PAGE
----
by Robert Graboyes
October 15, 2013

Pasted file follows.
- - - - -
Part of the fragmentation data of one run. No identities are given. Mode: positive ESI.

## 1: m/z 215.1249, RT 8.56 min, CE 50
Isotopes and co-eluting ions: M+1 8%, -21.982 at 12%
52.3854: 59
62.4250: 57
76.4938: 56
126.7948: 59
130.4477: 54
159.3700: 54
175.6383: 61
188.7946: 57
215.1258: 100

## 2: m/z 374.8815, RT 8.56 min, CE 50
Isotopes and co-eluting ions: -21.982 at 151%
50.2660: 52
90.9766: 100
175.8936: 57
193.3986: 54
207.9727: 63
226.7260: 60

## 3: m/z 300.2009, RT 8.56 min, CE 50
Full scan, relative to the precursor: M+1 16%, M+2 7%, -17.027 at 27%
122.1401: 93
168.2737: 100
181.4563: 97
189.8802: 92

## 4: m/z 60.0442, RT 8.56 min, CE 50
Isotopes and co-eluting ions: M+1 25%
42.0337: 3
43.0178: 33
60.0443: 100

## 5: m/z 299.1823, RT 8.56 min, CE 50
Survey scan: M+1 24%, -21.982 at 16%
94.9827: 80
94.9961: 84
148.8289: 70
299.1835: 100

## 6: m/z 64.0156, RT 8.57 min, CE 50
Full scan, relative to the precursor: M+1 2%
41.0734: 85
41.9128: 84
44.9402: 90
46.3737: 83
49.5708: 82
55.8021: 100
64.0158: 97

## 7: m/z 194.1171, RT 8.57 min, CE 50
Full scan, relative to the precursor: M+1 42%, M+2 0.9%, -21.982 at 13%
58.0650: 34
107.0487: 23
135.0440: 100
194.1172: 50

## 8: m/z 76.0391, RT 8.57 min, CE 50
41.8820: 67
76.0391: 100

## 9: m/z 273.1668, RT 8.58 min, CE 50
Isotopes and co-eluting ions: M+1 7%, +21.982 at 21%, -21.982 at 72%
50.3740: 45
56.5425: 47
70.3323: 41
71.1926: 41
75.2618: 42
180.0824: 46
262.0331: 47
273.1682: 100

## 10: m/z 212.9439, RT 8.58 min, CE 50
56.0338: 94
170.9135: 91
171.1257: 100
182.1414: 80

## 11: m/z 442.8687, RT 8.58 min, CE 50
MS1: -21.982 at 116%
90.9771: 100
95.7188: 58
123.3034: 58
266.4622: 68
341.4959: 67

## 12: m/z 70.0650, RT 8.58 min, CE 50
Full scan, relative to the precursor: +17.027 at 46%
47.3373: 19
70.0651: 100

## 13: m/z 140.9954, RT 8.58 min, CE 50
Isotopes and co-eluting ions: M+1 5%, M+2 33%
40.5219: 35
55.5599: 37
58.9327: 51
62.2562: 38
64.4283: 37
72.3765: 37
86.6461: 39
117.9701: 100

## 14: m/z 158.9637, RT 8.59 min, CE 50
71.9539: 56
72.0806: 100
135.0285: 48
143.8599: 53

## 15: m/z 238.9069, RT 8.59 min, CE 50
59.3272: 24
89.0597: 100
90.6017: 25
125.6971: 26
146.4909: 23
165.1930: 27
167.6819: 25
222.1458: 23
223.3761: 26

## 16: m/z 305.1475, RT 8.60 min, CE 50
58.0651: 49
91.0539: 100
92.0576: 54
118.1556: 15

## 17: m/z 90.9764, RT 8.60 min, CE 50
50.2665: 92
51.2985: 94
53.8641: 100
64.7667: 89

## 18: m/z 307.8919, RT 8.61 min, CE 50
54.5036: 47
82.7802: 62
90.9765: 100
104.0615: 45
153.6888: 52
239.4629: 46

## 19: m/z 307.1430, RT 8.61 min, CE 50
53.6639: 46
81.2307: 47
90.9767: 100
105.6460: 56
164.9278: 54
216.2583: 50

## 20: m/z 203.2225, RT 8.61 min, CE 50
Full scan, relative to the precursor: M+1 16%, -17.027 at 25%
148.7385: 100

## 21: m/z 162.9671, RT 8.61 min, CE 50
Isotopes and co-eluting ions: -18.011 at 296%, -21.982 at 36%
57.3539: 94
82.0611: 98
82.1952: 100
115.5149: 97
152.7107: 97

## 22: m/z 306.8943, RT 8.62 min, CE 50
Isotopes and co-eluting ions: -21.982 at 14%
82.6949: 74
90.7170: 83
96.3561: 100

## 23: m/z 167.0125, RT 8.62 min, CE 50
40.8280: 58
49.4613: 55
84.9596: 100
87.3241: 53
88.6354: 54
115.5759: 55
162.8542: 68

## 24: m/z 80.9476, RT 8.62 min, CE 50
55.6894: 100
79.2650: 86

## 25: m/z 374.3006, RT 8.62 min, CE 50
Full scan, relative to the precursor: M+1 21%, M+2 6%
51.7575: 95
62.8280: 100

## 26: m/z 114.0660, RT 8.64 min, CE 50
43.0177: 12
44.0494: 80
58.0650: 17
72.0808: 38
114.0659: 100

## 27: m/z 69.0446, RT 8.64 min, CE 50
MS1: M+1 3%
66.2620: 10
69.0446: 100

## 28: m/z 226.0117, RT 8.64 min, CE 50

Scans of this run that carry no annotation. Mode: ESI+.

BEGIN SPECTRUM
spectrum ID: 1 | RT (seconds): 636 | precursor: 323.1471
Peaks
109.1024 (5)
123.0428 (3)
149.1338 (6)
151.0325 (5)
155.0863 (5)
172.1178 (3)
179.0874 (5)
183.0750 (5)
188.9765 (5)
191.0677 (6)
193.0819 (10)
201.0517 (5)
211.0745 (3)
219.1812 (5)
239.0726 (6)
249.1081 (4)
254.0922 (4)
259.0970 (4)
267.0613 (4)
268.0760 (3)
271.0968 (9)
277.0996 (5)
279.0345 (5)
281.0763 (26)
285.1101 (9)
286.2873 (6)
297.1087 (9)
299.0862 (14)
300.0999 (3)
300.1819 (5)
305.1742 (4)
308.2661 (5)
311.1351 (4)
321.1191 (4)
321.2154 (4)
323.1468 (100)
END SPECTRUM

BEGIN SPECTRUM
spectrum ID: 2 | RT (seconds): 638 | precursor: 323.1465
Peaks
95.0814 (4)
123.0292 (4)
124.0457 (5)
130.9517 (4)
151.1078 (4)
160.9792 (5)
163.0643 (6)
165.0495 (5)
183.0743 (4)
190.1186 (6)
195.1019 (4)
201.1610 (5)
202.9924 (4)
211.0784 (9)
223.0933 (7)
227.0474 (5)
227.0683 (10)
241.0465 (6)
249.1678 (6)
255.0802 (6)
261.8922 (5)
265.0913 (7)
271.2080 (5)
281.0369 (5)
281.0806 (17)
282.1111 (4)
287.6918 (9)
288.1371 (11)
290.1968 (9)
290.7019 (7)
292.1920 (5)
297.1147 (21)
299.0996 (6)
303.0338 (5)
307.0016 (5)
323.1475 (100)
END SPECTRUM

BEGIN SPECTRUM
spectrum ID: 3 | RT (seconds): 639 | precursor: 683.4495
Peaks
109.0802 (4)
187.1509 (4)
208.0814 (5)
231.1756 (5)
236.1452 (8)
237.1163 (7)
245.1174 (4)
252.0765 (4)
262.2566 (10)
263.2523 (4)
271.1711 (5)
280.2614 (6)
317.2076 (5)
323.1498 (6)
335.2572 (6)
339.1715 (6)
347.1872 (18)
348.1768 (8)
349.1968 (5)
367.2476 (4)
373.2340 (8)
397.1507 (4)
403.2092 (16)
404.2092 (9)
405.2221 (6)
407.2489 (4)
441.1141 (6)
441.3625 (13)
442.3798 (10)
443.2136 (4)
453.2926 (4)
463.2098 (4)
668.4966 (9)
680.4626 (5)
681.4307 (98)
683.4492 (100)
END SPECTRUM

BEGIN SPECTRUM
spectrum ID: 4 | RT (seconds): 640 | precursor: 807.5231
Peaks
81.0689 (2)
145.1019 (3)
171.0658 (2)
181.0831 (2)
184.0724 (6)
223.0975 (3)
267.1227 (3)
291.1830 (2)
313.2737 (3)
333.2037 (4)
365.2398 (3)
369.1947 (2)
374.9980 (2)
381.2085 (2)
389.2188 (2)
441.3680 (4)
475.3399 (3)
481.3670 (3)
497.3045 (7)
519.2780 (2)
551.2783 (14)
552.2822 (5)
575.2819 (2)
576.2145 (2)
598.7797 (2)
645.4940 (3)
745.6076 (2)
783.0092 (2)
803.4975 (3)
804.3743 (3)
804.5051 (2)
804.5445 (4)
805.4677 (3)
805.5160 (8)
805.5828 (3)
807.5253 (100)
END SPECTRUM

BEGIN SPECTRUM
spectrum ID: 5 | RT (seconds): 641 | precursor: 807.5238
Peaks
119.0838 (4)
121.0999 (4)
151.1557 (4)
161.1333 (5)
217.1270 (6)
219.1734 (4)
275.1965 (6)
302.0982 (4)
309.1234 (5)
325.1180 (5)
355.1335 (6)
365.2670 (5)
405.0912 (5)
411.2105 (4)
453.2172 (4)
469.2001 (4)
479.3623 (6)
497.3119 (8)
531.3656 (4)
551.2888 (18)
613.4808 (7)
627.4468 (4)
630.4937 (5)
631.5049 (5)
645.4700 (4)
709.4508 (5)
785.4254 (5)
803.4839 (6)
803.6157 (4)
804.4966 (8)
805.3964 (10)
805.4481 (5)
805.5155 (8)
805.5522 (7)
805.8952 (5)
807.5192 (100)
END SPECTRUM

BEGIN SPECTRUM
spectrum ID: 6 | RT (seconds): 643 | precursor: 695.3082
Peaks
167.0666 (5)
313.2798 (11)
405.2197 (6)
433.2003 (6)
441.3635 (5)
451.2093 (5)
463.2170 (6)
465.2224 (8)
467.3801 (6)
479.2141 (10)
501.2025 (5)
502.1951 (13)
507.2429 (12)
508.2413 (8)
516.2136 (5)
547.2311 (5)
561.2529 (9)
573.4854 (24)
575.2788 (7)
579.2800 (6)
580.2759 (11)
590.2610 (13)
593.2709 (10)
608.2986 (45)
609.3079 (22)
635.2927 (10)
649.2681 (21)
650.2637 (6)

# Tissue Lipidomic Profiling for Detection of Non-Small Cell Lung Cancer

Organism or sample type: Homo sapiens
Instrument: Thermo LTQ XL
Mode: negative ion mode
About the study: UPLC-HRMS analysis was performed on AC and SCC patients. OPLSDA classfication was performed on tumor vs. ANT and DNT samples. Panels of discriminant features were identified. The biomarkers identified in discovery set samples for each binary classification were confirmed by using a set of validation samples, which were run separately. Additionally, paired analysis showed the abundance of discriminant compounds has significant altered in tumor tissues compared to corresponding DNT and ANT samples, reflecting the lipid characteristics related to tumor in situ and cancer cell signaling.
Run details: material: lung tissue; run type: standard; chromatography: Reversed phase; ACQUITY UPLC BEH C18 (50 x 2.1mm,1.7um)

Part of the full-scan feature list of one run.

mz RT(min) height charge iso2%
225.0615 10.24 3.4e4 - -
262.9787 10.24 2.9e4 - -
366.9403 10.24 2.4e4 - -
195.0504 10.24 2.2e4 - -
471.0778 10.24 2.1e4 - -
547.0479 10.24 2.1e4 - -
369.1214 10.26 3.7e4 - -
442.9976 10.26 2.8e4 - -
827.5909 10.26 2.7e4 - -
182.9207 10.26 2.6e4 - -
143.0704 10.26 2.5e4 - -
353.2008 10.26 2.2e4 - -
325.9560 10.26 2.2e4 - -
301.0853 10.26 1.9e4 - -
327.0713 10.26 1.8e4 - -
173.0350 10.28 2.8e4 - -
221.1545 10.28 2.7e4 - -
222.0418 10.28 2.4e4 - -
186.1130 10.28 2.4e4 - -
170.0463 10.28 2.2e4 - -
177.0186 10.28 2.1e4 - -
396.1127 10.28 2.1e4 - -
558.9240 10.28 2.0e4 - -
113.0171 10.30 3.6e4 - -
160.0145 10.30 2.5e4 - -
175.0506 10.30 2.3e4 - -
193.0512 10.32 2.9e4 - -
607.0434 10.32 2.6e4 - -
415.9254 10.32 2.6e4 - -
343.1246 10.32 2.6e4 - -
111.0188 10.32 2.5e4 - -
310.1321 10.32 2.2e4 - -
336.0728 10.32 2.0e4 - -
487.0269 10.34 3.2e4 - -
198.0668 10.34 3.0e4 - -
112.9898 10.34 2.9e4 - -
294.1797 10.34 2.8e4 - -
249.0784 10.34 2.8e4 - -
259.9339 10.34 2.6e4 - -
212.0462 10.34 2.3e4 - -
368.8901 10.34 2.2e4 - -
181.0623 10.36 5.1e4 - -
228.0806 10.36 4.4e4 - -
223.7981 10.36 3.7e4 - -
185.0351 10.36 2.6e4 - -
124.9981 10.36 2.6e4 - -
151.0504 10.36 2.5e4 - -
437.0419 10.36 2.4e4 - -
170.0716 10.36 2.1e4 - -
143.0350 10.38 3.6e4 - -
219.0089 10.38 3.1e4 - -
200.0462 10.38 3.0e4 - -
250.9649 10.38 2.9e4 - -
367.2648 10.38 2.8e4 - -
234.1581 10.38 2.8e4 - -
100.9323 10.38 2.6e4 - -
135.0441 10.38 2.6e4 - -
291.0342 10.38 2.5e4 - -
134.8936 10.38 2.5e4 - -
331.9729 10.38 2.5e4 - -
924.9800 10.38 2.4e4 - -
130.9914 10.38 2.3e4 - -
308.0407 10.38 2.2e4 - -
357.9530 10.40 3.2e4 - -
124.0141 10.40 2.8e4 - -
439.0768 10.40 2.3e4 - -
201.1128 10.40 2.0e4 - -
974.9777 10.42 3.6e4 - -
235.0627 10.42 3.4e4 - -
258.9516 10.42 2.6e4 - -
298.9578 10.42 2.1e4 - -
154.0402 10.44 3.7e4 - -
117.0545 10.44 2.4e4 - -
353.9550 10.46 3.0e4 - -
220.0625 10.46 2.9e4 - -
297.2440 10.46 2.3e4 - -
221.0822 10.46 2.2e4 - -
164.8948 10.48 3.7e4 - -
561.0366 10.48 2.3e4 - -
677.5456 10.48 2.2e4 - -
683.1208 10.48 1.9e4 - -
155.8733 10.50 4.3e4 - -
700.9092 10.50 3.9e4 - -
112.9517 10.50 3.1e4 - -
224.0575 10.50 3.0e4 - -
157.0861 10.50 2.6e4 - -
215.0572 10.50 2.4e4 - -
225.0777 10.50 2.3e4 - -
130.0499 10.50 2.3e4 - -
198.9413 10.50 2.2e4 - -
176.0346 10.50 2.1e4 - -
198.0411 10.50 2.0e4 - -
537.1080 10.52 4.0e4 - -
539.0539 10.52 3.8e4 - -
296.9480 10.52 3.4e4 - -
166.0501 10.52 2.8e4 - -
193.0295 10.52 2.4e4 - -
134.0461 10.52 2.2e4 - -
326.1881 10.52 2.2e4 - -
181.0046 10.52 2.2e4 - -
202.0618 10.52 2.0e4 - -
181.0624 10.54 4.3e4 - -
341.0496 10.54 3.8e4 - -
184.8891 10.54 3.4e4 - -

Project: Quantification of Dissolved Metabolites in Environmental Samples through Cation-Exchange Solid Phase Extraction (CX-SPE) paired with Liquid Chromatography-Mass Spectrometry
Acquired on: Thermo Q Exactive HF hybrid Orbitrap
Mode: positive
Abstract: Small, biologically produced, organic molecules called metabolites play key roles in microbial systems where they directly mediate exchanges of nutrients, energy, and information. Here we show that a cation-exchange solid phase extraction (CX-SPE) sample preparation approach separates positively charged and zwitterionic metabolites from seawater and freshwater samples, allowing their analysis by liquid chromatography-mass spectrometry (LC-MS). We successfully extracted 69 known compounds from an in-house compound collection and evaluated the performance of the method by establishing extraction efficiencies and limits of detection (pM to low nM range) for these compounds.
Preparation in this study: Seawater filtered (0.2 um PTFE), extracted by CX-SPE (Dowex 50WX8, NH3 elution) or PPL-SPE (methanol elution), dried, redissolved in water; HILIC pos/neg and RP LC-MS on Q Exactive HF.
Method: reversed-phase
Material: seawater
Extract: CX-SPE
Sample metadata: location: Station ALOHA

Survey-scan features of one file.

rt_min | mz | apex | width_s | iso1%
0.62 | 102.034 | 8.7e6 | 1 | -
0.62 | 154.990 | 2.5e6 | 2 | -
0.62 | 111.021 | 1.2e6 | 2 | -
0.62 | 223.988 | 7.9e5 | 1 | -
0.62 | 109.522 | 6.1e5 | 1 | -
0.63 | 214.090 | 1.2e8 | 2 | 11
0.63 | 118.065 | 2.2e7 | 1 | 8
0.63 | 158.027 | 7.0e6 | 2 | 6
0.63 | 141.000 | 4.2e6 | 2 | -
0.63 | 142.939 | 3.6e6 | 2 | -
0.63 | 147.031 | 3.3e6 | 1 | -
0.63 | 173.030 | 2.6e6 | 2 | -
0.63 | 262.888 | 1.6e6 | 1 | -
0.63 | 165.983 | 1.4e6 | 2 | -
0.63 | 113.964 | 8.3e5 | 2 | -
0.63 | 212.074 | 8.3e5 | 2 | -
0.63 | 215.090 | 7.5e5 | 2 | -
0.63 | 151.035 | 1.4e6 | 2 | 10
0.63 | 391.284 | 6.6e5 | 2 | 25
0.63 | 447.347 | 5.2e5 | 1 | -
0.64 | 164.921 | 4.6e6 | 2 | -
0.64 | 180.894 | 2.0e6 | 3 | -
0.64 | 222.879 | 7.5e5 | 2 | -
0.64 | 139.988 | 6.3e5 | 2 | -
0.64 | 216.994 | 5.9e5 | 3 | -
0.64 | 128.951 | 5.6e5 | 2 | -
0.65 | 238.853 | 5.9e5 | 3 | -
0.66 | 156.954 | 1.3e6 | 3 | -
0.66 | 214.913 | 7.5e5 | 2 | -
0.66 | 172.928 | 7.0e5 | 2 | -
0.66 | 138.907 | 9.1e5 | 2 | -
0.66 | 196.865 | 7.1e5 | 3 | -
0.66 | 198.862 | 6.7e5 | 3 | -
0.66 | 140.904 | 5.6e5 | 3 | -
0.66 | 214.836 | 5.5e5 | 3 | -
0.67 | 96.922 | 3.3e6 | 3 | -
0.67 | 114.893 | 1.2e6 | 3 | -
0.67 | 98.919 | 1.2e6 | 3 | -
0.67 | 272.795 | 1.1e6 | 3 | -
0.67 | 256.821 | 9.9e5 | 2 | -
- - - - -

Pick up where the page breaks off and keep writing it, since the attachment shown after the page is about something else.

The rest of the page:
An ideal health care system will provide better health to more people at lower cost on a continuous basis. This should be the ultimate goal of health care reform. Yet decades of legislative attempts have failed to achieve this aim. Why? First, proposed and enacted reforms have tended to focus on the provision of services rather than on the outcomes of those services. Second, reforms have tended to reinforce the weaknesses of the current system. Existing laws, regulations, institutions, and politics obstruct and discourage cost-cutting innovation. Third, Washington has aimed far too low. We should not seek to “bend the cost curve,” but rather to break it to bits. Enabling more people to receive better care at lower cost on a continuous basis requires replicating the plunging costs and soaring quality in computing, transportation, agriculture, manufacturing, distribution, and communication.